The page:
The new Tunisian parliament on Tuesday held its inaugural session, a landmark event in the nation’s transition to democracy after the 2011 revolution in the country that fuelled the region’s Arab Spring.
After singing the national anthem, the National Constituent Assembly’s (NCA) speaker Mustapha Ben Jaafar opened the parliament of 217 members elected in October.
“Tunisia has managed to secure a peaceful power transfer in a fluid and civilized manner that will ensure the gradual introduction of democratic traditions”, he said.
After his speech, Ben Jaafar then made way for Ali Ben Salem, the oldest member of the Parliament, who was applauded by fellow political party leaders and parliamentarians invited to attend the ceremony.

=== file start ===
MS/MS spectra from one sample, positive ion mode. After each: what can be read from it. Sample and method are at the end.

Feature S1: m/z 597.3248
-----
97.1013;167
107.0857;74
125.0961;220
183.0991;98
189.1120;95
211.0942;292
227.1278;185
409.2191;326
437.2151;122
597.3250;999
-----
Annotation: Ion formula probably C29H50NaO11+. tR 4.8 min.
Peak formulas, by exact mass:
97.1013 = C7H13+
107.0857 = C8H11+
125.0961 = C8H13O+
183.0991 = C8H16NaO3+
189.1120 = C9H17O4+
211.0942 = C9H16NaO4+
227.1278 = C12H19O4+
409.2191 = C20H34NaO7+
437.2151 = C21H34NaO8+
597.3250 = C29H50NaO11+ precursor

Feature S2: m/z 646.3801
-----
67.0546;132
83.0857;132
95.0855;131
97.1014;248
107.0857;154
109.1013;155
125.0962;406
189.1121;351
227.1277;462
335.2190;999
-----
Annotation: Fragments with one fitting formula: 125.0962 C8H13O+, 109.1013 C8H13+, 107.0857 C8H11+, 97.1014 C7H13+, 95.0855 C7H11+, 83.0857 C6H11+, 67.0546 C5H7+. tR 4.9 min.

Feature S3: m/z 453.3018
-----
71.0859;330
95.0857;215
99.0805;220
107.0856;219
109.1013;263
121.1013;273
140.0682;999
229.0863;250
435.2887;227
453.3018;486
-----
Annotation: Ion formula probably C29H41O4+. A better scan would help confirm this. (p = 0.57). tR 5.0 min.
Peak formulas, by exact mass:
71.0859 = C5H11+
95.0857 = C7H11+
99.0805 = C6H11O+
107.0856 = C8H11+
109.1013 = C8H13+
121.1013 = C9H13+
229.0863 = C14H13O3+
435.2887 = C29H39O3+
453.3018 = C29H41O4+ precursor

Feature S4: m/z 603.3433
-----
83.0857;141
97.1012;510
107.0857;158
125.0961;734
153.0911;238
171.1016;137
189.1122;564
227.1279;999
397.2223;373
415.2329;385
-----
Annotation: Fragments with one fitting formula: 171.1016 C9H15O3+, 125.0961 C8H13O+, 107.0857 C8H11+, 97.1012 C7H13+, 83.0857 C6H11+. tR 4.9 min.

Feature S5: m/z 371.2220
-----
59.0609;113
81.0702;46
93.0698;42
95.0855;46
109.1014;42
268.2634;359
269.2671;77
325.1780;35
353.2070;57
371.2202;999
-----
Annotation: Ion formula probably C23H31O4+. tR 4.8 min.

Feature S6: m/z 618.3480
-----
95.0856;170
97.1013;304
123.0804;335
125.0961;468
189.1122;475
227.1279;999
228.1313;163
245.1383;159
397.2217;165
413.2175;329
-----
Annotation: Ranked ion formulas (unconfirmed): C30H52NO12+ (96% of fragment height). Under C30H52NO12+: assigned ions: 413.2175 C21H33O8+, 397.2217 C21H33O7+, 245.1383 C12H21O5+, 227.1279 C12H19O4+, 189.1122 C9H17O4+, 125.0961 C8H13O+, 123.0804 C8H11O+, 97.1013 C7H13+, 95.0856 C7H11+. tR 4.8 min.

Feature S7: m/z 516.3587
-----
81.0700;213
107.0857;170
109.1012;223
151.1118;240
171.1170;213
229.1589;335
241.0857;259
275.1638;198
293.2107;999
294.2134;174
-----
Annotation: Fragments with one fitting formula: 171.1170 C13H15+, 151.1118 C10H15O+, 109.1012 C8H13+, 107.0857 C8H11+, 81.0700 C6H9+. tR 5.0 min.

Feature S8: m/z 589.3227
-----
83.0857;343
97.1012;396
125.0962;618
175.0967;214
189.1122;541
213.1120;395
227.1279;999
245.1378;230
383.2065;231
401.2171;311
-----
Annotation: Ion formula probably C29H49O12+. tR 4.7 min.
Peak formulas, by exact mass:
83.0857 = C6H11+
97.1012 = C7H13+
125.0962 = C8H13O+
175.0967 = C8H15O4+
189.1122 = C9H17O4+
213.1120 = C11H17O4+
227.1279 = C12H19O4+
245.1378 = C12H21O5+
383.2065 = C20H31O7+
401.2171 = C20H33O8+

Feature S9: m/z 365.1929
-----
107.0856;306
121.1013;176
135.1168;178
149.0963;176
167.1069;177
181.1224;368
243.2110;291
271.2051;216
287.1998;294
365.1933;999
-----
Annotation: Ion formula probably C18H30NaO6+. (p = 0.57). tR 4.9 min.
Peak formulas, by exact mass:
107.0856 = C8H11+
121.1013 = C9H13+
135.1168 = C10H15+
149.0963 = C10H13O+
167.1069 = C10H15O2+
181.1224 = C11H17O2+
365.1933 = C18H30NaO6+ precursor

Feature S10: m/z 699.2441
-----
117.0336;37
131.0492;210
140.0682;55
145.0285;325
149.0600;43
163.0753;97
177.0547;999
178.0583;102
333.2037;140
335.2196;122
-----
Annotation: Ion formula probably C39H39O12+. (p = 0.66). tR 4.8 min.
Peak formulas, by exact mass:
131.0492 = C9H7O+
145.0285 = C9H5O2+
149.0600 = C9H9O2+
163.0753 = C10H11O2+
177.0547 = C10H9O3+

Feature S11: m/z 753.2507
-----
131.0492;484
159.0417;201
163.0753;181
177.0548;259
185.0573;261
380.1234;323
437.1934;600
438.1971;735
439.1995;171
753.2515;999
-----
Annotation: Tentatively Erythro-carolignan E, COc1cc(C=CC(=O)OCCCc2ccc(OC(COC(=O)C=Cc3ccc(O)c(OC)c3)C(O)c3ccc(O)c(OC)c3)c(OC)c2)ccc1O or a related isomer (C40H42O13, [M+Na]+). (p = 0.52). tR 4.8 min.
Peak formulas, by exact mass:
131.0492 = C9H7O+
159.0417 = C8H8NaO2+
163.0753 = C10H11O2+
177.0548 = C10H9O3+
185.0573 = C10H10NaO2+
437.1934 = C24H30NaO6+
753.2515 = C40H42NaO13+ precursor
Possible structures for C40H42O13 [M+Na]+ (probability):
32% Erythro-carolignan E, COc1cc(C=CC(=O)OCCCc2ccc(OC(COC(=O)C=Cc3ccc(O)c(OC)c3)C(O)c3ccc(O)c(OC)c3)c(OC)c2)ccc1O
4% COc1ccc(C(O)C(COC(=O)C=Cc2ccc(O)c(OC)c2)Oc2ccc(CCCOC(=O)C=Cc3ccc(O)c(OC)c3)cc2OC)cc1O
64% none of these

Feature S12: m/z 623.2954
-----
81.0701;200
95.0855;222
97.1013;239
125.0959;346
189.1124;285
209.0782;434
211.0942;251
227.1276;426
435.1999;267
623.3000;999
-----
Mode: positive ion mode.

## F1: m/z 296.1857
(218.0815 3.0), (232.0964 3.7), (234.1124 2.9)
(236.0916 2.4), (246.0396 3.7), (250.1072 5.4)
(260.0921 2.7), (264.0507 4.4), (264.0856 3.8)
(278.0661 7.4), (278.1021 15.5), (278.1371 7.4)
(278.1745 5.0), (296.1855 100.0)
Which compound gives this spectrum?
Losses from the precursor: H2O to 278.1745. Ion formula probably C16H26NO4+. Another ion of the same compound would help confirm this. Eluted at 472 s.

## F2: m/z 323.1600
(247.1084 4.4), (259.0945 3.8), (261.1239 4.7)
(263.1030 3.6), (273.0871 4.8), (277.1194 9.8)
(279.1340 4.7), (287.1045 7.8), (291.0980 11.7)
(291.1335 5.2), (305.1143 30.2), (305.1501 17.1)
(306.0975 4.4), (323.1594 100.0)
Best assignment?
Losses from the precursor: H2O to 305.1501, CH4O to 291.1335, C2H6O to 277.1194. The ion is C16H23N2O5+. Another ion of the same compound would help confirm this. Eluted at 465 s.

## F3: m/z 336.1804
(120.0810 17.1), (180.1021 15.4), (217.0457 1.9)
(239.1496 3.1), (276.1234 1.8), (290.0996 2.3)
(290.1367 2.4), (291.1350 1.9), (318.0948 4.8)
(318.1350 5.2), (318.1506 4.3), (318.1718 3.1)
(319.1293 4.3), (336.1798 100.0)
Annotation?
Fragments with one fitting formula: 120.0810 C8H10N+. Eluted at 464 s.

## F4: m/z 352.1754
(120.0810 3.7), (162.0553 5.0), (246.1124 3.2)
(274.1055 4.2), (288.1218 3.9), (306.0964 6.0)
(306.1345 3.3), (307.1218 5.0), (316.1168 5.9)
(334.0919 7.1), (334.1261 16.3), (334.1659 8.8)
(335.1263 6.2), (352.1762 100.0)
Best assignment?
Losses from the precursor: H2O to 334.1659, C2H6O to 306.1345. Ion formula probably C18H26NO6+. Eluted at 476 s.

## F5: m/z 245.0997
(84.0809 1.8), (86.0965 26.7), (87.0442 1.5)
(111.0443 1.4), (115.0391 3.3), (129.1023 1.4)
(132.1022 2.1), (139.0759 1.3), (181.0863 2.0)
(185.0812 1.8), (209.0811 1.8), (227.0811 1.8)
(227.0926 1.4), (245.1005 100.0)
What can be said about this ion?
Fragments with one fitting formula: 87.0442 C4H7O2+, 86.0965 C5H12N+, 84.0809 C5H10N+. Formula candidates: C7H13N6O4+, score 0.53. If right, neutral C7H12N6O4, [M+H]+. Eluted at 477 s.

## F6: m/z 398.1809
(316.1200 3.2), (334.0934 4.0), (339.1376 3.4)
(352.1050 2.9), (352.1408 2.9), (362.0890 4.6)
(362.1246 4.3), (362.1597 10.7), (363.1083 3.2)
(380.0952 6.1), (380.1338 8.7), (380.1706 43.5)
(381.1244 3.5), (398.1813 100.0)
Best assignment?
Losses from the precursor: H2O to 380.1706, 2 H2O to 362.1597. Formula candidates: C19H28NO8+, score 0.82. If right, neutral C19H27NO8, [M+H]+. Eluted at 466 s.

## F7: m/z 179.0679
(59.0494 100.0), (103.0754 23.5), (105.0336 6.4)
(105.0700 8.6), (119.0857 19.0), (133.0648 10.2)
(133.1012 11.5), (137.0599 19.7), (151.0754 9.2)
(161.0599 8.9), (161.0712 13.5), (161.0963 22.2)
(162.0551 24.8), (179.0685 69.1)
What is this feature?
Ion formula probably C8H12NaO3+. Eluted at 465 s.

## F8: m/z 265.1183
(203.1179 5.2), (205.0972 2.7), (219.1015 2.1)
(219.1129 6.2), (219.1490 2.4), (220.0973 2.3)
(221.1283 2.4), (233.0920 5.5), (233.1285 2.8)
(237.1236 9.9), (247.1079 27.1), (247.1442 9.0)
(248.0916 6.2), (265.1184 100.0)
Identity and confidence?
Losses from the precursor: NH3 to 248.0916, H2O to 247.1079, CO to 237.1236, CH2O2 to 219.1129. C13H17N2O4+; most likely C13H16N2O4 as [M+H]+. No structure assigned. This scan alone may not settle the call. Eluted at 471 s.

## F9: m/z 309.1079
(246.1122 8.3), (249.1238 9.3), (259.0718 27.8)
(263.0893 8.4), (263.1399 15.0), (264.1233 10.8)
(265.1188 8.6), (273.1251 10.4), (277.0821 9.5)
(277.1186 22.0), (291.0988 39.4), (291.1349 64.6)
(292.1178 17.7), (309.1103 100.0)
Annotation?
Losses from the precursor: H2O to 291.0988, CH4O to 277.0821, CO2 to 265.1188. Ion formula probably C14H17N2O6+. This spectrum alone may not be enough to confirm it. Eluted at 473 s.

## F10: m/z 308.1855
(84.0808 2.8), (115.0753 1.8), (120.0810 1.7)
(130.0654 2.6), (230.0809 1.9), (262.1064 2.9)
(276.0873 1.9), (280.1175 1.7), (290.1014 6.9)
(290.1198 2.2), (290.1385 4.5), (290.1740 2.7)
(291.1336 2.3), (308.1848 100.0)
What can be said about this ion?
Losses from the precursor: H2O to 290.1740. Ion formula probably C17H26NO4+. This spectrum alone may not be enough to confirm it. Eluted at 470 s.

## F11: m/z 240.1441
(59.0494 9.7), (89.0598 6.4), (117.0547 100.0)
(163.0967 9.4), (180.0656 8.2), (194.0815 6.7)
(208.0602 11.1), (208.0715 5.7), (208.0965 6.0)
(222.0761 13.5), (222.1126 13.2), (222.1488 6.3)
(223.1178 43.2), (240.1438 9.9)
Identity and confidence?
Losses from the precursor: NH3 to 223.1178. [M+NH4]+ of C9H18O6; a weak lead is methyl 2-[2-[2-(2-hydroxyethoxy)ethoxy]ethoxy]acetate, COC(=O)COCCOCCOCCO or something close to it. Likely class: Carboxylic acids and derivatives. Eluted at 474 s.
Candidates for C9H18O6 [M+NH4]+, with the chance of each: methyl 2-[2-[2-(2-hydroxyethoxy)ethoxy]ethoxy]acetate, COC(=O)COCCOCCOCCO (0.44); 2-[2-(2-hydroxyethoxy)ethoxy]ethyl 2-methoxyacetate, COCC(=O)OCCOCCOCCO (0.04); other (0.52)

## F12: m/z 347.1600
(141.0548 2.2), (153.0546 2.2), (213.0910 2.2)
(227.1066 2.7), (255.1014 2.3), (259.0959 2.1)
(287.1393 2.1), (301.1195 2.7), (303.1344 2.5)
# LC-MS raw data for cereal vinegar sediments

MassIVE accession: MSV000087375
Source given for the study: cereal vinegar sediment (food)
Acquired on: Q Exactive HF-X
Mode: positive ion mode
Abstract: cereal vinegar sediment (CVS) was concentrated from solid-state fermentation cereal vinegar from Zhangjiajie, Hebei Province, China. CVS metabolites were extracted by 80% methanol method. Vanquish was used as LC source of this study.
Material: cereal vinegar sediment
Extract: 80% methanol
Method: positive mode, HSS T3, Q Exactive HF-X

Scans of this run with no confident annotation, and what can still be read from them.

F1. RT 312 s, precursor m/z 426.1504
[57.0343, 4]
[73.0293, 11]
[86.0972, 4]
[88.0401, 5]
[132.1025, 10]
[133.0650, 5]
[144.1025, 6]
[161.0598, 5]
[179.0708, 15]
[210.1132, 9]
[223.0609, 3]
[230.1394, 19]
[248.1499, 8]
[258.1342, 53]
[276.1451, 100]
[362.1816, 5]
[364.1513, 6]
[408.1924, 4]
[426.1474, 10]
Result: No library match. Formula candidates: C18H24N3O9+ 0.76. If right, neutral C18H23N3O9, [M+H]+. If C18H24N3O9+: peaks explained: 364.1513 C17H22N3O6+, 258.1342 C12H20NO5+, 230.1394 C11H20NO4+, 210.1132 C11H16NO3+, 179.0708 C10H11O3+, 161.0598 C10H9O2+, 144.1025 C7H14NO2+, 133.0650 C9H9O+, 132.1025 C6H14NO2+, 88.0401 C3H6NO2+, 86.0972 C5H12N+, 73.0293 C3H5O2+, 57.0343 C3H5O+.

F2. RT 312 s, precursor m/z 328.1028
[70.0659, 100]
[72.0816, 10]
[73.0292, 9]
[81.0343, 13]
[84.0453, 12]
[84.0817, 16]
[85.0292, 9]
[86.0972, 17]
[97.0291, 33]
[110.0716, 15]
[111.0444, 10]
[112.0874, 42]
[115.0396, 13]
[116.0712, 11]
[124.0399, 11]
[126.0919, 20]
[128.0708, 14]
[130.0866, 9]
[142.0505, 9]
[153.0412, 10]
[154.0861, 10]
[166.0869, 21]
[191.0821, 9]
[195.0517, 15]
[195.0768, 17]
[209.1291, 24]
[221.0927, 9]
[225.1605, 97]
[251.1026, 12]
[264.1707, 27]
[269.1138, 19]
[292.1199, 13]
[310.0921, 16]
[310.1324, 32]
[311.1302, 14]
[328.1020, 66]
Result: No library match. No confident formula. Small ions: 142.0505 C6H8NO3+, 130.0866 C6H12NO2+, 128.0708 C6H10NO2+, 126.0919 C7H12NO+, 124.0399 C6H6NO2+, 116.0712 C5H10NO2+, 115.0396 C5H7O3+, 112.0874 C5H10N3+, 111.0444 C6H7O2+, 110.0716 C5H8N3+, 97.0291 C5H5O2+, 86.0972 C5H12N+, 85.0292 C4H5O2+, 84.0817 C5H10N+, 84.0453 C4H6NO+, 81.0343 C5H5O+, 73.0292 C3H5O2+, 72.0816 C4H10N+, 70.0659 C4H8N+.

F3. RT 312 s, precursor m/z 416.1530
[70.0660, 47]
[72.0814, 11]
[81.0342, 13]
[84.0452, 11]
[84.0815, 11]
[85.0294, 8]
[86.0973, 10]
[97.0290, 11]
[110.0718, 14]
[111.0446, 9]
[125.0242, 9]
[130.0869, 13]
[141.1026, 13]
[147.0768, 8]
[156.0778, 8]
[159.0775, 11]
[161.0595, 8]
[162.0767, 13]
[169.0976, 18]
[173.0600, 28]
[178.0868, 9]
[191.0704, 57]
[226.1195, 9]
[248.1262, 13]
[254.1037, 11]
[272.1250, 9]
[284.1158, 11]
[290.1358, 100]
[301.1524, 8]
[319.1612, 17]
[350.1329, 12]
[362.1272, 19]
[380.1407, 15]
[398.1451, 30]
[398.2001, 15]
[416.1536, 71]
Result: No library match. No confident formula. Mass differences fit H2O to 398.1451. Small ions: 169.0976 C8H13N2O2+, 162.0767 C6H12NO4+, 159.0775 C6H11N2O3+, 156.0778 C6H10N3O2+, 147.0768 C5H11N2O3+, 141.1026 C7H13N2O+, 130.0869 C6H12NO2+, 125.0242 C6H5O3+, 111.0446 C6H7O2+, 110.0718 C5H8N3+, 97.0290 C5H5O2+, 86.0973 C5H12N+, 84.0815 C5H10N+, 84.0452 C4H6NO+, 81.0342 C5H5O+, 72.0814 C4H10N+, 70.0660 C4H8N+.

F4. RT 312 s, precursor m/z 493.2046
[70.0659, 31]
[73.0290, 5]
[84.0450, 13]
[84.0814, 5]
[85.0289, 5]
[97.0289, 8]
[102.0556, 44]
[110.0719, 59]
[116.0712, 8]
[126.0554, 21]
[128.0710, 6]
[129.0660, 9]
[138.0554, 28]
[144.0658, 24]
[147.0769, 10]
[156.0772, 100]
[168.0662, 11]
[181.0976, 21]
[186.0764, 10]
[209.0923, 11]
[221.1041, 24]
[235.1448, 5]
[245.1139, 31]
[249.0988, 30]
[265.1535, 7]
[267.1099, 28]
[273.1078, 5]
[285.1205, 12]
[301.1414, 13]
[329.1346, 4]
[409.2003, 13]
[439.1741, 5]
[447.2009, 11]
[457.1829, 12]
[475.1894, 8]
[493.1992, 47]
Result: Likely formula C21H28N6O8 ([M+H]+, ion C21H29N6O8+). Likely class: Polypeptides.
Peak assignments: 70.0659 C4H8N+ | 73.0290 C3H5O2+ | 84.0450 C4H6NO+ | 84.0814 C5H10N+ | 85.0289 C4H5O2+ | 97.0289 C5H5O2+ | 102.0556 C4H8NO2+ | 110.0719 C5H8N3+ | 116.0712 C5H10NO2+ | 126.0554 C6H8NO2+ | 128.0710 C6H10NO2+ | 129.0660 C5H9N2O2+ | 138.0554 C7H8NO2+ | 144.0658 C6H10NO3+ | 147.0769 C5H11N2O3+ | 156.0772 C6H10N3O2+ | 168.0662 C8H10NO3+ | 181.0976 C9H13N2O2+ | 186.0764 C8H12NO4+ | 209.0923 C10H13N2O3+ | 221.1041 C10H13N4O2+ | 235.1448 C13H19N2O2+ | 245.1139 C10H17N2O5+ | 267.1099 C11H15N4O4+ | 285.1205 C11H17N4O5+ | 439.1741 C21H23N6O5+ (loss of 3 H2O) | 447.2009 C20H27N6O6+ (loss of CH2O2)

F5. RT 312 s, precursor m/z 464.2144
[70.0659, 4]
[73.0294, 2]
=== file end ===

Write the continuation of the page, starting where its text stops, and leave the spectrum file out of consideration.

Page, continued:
Keeping with tradition, Ben Salem presided over Tuesday’s session, and deputies voted for a new speaker of parliament.
Results of the October 26 general election officially declared that the secular Nidaa Tounes party won 86 seats, beating their rivals the moderate Islamist movement Ennahda party, who won 69 seats. Under the Tunisian electoral system, the party with most votes in case there is no absolute majority has a mandate to form the coalition government.
Reports have suggested that the two parties will form a grand a coalition. The Nidaa Tounes party has said that it will not form any government before the second round of presidential voting ends in December – anti-Islamist leader Beji Caid Essebsi leads current officeholder Moncef Marzouki after the first round. Marzouki was elected as President at the end of 2011 under a coalition government led by the Ennahda. He was not invited to Tuesday’s session, Marzouki’s campaign manager said.
Tunisia, the birthplace of the Arab Spring, has avoided bloodshed ravaging its neighbors after the revolution, but face several challenges, including the threat of extremists, social unrest and a weak economy.